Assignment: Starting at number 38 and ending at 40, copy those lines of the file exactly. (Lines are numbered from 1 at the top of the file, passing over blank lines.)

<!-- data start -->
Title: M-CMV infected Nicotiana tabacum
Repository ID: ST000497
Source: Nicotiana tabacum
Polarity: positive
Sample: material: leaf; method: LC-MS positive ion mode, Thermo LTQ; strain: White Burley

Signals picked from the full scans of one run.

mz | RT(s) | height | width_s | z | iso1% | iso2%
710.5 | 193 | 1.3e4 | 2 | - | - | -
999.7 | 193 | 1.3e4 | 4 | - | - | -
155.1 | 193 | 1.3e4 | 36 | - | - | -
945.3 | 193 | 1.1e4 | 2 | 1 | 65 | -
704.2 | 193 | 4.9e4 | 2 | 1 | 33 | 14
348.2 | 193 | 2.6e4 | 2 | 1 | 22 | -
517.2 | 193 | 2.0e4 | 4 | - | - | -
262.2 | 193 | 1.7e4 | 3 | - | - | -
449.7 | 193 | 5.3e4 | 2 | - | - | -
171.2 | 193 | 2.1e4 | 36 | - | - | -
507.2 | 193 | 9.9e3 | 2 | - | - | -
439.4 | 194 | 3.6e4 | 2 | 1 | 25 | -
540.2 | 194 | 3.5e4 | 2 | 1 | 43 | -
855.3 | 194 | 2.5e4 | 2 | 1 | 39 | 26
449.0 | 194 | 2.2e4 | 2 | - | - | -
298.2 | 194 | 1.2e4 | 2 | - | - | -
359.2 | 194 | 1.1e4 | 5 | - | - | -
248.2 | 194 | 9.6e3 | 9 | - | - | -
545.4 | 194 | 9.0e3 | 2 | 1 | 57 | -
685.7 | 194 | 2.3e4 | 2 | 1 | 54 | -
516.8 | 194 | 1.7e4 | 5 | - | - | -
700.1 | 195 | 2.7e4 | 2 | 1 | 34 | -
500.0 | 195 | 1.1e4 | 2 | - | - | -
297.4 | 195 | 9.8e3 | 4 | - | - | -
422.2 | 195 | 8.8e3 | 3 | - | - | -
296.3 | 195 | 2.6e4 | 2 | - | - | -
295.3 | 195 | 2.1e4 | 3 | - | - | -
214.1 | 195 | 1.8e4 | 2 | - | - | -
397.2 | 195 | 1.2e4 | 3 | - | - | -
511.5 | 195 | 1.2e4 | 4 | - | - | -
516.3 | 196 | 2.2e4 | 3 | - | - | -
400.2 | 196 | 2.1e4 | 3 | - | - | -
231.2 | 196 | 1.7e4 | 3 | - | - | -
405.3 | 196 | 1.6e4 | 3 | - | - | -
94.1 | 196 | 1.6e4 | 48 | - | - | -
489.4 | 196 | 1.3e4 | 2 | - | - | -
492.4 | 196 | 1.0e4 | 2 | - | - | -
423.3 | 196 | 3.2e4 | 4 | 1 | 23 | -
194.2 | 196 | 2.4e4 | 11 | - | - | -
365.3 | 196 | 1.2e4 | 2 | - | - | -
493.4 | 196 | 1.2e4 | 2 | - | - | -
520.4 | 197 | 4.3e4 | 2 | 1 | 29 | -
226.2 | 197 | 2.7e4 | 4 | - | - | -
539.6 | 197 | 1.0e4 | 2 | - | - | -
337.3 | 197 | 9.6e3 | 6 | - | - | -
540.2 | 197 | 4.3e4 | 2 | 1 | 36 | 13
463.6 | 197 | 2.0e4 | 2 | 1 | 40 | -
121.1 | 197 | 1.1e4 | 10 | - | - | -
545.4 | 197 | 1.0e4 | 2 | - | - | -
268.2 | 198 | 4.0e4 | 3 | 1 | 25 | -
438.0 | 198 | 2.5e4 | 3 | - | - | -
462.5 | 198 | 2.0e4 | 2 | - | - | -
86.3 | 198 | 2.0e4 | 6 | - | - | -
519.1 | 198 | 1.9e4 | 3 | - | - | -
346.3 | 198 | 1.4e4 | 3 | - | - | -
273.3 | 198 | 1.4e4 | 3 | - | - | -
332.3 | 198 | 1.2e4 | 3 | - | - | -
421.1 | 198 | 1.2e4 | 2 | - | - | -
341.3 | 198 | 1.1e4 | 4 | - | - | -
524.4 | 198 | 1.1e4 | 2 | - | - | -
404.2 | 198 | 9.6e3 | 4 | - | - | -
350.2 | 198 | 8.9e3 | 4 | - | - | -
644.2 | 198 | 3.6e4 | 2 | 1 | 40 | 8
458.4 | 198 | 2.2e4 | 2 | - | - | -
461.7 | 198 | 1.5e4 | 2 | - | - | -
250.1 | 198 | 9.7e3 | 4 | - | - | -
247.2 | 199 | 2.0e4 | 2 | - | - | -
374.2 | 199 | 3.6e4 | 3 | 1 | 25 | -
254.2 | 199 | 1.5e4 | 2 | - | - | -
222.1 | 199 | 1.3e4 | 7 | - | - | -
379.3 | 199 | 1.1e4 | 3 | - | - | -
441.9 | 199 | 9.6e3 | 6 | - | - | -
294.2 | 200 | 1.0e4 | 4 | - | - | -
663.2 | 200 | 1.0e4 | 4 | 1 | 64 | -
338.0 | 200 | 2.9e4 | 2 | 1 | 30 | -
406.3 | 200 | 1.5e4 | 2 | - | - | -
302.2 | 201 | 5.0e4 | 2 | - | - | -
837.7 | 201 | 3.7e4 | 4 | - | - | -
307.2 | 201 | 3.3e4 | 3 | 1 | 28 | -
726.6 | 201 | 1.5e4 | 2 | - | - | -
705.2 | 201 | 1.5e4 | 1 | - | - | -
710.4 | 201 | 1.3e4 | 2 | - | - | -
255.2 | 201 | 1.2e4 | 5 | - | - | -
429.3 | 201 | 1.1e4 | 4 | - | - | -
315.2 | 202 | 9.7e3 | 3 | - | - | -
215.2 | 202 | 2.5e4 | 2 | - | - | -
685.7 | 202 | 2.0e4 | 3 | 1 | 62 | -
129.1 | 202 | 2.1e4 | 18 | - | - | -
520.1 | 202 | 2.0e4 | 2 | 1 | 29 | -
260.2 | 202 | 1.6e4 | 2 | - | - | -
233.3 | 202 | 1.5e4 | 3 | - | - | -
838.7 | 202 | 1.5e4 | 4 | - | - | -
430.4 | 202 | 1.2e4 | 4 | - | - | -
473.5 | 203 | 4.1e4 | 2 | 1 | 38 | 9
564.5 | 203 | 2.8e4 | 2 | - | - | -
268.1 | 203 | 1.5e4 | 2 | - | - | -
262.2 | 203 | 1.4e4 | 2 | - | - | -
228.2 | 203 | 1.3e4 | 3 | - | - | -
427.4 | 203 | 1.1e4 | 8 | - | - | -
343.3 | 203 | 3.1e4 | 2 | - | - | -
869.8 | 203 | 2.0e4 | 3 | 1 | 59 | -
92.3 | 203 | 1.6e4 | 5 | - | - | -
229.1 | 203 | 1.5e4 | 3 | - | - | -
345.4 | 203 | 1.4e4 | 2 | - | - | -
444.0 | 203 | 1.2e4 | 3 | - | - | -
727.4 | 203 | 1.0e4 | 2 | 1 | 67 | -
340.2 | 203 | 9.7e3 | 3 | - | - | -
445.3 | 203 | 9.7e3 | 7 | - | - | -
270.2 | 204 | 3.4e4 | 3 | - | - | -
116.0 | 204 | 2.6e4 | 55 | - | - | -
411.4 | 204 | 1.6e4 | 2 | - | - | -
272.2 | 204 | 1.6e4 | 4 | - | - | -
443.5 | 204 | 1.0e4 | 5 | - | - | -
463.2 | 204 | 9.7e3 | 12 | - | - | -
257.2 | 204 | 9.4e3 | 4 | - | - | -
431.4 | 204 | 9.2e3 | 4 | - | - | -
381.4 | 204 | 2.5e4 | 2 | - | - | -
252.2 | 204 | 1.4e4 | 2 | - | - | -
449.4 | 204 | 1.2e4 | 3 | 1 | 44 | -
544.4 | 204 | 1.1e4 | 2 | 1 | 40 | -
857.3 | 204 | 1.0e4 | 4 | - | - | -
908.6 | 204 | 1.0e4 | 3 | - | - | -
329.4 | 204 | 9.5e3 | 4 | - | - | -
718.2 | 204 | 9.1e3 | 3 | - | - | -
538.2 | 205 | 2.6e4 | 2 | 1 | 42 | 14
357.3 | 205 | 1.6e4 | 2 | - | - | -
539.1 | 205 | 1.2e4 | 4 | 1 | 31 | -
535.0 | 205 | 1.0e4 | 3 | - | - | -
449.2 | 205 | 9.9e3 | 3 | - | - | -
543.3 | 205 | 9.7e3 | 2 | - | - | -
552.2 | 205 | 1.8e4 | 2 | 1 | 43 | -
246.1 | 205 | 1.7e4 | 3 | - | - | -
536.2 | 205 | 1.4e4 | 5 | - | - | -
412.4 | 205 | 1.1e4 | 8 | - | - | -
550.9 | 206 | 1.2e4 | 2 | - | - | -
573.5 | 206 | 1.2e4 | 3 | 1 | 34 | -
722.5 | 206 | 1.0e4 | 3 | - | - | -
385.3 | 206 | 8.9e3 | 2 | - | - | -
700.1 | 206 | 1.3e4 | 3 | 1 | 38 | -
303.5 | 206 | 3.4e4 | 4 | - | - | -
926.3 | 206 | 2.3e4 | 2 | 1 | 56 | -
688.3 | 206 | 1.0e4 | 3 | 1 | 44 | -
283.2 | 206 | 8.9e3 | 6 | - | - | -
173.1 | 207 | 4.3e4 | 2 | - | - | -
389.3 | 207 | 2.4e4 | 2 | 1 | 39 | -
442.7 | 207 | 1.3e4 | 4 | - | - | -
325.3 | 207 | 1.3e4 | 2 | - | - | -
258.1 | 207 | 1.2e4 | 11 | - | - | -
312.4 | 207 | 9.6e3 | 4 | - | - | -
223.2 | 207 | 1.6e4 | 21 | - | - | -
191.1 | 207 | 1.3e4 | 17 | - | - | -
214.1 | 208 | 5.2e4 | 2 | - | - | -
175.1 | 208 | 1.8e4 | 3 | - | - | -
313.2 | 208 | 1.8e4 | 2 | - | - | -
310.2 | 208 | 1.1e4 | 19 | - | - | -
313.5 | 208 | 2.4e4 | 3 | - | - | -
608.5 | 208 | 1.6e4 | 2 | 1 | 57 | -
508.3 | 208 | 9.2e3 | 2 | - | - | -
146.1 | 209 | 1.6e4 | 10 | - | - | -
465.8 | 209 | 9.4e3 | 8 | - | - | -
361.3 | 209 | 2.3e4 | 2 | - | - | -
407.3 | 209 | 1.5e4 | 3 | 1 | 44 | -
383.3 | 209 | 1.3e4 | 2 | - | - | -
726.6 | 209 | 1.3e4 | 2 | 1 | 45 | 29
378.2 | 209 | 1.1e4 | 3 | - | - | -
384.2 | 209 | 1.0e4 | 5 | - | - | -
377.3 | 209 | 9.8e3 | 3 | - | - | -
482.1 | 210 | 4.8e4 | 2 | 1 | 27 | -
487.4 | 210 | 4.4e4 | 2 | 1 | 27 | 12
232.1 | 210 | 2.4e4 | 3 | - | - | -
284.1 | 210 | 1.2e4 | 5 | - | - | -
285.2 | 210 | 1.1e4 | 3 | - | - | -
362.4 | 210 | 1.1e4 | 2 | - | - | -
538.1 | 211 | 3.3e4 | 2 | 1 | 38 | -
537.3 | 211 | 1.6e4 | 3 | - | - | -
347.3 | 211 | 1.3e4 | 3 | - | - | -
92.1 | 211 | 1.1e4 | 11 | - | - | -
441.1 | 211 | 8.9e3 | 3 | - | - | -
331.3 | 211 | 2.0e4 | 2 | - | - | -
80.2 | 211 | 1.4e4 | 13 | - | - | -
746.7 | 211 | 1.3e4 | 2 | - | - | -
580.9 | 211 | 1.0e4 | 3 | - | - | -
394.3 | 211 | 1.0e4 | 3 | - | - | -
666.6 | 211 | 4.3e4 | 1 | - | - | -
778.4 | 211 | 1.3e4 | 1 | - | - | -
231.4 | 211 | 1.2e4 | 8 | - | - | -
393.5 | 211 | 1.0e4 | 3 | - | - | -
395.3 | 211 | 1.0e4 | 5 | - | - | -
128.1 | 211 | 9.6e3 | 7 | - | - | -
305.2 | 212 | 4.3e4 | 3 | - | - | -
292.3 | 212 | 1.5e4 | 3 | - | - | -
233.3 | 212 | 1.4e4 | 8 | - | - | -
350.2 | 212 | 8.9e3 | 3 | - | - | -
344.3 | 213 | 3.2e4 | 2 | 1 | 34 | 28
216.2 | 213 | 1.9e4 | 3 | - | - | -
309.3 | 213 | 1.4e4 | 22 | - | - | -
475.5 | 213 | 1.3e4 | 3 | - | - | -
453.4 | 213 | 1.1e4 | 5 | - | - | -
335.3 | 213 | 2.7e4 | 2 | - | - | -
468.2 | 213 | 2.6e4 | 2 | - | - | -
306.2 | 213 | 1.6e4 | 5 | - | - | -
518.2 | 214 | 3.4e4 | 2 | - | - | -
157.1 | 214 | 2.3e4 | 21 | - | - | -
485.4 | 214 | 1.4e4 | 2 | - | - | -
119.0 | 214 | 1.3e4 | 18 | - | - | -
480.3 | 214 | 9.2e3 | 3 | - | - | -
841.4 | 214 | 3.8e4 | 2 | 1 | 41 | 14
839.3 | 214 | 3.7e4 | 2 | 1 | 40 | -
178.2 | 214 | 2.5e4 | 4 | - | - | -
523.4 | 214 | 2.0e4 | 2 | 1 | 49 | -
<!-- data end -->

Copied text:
516.3 | 196 | 2.2e4 | 3 | - | - | -
400.2 | 196 | 2.1e4 | 3 | - | - | -
231.2 | 196 | 1.7e4 | 3 | - | - | -